Example

The price of 1 BTC is $32,000 in May, but Trader A thinks by the end of September the price will go up. He decides to buy 10 call options at a strike price of $35,000 for a 0.010 bitcoin premium per contract. This expires on the 30th September.

0.010 BTC $35,000 is $350 at the time Trader A purchases the call options. 10 x 350, which equals $3,500. Trader pays $600 for his premium.

Each contract gives Trader A the right to purchase 0.1 of a bitcoin at the price of $35,000 per BTC. This means Trader A can buy 1 bitcoin at $35,000 when the contract expires at the end of September, regardless of what the actual price is.

Now, let’s consider two scenarios. The first one leaves Trader A feeling happy.

Scenario 1) Upon expiry, bitcoin’s price is $40,000. Trader A, with a big smile on his face, exercises his call option and makes a $5,000 profit ($40,000-$35,000=&5,000). Take away the cost of the premium ($600), and Trader A is left with a healthy $4,400 profit. 

Scenario 2) Upon expiry on 30 September, BTC price has tanked to $28,500. Trader A decides not to exercise his call option because it’s “out of the money.” He does not lose thousands but will have to pay the price for the $600 premium, resulting in a total loss of -$600.

Considering that the Trader would have made over $4k if it went well, and only lost the cost for the premium should things go bad, the whole idea of the trade seems pretty reasonable. The risk / reward ratio is unequal.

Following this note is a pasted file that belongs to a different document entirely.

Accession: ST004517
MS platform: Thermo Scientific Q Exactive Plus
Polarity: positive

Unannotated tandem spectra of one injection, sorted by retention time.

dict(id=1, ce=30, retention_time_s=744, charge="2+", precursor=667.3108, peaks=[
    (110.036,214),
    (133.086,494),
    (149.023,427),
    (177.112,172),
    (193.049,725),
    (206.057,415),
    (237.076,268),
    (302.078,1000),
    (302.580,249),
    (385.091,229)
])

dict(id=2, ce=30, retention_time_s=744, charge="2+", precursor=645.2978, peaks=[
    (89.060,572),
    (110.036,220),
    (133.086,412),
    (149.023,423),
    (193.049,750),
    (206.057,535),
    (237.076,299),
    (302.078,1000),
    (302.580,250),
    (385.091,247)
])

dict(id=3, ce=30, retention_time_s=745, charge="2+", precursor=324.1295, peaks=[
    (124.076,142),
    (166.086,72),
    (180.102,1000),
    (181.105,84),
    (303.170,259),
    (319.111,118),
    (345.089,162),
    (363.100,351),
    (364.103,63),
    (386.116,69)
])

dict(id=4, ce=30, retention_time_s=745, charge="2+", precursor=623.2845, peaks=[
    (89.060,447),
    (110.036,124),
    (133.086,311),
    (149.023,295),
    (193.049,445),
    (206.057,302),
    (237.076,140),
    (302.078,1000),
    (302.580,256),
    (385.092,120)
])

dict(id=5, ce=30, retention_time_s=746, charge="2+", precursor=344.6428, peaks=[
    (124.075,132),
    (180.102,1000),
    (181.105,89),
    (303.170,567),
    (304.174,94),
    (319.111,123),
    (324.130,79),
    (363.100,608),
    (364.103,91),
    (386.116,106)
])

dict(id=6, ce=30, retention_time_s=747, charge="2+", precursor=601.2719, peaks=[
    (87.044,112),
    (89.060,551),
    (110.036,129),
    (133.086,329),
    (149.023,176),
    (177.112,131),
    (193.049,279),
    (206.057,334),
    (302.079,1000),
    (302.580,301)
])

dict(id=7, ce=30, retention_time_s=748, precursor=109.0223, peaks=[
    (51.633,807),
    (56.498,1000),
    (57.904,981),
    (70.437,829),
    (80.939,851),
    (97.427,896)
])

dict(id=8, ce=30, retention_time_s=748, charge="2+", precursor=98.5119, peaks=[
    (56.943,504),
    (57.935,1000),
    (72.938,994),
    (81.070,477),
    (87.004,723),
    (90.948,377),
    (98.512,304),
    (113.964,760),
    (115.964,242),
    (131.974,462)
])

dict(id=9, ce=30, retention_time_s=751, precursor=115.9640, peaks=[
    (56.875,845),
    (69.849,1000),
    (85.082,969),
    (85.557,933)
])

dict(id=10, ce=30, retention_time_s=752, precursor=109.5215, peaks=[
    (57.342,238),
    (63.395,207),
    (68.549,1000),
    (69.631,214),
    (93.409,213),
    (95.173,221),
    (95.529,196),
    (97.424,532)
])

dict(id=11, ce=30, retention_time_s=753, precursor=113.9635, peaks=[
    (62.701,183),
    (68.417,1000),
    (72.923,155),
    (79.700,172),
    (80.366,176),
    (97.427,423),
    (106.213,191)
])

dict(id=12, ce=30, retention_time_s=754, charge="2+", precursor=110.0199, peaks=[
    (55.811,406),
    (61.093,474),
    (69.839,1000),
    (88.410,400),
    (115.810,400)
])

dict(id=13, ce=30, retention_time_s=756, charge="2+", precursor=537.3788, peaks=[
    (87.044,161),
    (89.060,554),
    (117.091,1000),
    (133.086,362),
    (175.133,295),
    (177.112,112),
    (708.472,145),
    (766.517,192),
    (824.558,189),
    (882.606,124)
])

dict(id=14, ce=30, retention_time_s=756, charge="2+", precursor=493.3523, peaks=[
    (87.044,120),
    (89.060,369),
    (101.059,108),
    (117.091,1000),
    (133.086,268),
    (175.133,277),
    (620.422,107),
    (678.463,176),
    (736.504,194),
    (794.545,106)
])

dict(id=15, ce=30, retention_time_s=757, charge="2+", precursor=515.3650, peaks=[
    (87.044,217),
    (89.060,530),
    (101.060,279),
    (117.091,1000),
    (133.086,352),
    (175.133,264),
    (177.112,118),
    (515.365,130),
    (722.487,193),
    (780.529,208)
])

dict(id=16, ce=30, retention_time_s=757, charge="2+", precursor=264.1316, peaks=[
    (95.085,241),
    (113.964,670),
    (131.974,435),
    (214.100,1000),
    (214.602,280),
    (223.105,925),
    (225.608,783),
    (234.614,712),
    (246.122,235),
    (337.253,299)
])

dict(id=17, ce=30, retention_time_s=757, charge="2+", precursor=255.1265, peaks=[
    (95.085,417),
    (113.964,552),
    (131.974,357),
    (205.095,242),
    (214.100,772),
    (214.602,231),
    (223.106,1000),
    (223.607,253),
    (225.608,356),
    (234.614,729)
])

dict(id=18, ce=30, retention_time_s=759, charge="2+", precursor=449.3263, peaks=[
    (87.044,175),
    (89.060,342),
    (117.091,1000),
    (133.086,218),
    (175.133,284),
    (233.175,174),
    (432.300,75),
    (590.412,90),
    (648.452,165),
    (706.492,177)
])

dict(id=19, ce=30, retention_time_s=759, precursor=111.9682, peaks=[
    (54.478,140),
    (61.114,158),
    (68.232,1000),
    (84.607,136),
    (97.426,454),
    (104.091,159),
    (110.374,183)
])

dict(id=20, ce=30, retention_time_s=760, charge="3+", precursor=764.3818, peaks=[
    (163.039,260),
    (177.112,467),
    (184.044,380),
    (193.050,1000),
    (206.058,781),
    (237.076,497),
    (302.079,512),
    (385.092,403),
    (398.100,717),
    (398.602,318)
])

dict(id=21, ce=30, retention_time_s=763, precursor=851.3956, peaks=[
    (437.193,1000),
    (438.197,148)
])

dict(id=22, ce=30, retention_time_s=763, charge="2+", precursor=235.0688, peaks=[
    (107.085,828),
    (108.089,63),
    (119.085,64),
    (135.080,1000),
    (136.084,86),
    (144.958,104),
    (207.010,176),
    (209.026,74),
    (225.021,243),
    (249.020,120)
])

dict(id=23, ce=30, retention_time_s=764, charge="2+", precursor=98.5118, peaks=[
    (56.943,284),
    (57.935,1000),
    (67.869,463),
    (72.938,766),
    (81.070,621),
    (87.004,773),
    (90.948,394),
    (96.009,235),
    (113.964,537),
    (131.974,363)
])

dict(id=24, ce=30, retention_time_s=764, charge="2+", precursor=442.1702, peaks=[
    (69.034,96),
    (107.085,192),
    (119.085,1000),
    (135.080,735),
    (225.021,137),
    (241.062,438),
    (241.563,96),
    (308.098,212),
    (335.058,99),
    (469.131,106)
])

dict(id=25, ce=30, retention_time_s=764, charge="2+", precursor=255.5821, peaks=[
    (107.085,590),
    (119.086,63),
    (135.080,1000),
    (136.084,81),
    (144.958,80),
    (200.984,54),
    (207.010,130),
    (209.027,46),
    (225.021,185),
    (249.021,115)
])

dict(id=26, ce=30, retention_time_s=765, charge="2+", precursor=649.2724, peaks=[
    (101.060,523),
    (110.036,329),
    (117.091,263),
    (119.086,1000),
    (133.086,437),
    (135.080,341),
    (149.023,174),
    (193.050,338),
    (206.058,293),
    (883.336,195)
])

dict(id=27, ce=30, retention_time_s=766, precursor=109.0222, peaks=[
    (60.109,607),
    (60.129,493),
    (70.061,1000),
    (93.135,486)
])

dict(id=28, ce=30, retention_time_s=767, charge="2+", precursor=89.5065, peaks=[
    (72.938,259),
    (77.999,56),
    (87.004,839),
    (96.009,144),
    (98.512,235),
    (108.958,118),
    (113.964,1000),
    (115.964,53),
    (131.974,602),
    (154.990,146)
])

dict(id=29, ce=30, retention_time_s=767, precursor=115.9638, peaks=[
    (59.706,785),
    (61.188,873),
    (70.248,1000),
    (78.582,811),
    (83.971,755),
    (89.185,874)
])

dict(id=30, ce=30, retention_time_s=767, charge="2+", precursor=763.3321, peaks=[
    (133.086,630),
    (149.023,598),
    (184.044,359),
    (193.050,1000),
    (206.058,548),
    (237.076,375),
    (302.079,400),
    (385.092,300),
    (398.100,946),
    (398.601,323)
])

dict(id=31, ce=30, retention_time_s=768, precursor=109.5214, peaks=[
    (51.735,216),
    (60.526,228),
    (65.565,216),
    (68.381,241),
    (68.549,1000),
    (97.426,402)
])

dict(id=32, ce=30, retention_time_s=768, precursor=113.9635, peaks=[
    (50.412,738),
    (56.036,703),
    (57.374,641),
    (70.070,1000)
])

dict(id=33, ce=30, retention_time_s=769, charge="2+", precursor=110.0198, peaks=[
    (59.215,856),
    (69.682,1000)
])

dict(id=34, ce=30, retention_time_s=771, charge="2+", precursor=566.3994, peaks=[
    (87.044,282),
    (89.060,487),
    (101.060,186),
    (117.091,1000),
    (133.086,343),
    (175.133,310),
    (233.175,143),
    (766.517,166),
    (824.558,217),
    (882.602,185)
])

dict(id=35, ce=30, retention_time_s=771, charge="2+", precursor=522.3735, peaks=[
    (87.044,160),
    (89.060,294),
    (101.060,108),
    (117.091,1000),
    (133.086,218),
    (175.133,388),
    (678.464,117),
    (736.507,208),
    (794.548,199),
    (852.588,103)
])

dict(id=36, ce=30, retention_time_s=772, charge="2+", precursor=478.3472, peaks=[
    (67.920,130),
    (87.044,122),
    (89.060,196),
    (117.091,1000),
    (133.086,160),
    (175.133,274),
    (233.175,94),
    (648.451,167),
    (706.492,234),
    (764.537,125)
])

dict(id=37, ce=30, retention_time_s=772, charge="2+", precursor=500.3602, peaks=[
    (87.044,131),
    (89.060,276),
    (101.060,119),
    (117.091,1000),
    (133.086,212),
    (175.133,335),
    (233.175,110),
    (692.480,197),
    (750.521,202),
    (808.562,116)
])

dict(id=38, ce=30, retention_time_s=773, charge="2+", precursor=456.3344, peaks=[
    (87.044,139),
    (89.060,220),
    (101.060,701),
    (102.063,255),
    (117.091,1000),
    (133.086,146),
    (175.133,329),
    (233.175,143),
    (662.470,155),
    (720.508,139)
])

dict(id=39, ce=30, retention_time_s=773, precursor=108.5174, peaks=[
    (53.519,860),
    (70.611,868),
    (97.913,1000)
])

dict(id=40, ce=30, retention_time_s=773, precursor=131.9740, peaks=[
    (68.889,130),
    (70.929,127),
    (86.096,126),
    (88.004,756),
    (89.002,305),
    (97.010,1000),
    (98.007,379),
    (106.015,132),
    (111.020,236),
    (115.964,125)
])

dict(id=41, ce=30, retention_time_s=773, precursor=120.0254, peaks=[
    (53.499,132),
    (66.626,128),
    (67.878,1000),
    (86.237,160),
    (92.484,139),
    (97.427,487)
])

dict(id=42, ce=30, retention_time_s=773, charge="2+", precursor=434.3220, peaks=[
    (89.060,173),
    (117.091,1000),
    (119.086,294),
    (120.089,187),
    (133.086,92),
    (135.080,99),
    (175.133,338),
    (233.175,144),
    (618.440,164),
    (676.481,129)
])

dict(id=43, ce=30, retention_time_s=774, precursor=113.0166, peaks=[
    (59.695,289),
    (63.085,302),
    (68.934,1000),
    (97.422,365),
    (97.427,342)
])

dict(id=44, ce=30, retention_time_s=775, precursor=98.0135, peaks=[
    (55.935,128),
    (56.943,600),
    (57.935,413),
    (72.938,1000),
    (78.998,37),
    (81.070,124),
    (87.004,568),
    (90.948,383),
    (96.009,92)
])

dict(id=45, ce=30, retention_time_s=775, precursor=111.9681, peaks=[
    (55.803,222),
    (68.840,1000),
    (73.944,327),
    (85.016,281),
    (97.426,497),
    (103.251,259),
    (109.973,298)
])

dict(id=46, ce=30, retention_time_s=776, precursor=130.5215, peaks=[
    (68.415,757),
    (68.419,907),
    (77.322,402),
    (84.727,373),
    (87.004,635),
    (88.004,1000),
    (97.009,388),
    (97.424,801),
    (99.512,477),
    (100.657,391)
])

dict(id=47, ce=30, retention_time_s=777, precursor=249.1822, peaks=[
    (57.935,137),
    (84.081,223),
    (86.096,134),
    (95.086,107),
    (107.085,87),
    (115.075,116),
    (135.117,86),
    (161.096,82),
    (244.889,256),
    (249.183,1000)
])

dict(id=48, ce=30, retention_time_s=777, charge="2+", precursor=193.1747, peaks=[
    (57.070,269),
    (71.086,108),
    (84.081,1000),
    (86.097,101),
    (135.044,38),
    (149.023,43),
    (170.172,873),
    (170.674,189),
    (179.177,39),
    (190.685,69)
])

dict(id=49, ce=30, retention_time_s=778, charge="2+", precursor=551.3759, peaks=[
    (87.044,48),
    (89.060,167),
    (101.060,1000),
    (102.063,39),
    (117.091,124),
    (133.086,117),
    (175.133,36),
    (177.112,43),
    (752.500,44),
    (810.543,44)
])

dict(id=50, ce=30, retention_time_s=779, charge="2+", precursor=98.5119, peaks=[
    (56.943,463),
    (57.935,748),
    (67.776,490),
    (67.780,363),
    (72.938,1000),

Where to trade crypto options

Here are some of the best exchanges for trading options on crypto.

  • FTX Exchange: FTX offers trading in only European-style Bitcoin options, which you cannot exercise early. All options are cash-settled in USD on the expiration date. 
  • Deribit: Deribit provides European-style options, meaning such options can only be exercised at the time of expiration date. Also, the settlement happens in cash instead of the underlying asset
  • Binance Options: Binance is the leading global cryptocurrency trading platform and allows you to trade crypto options through its Binance Futures platform, which was launched in 2020.
  • LedgerX: LedgerX is a US-based exchange offering Bitcoin options trading since October 2017.
  • Quedrex: another European-style options trading platform that allows you to trade Bitcoin options and settle in cash.

How are crypto options trading taxed?

In short: capital gains.

Although discussions within tax authorities are still ongoing regarding taxation of certain cryptocurrencies, including that of crypto options trading, the best fit for it is Capital Gains Tax.

If you're seen to be trading as an individual investor,  you'll pay Capital Gains Tax on profits from futures (as well as margin trades and other CFD). So when you open a position, you won't pay tax. It's only when you close your position that you'll realize a capital gain or loss and pay Capital Gains Tax or claim a capital loss.

How can Koinly help with crypto options trading taxes?

Koinly is a crypto tax tool that calculates your crypto taxes for you, meaning you don’t have to go through the hassle of doing it yourself. Essentially, Koinly does all the boring tasks that would cost your hours and hours sitting at a computer.

Here’s a short summary of what Koinly does.

  • Converts your transactions into your country’s currency at fair market value (this in itself is a massive time saver).
  • Deciphers which crypto events are taxable and which are not.
  • Allows you to submit a clean and accurate report to your tax office.

Get your crypto tax report today!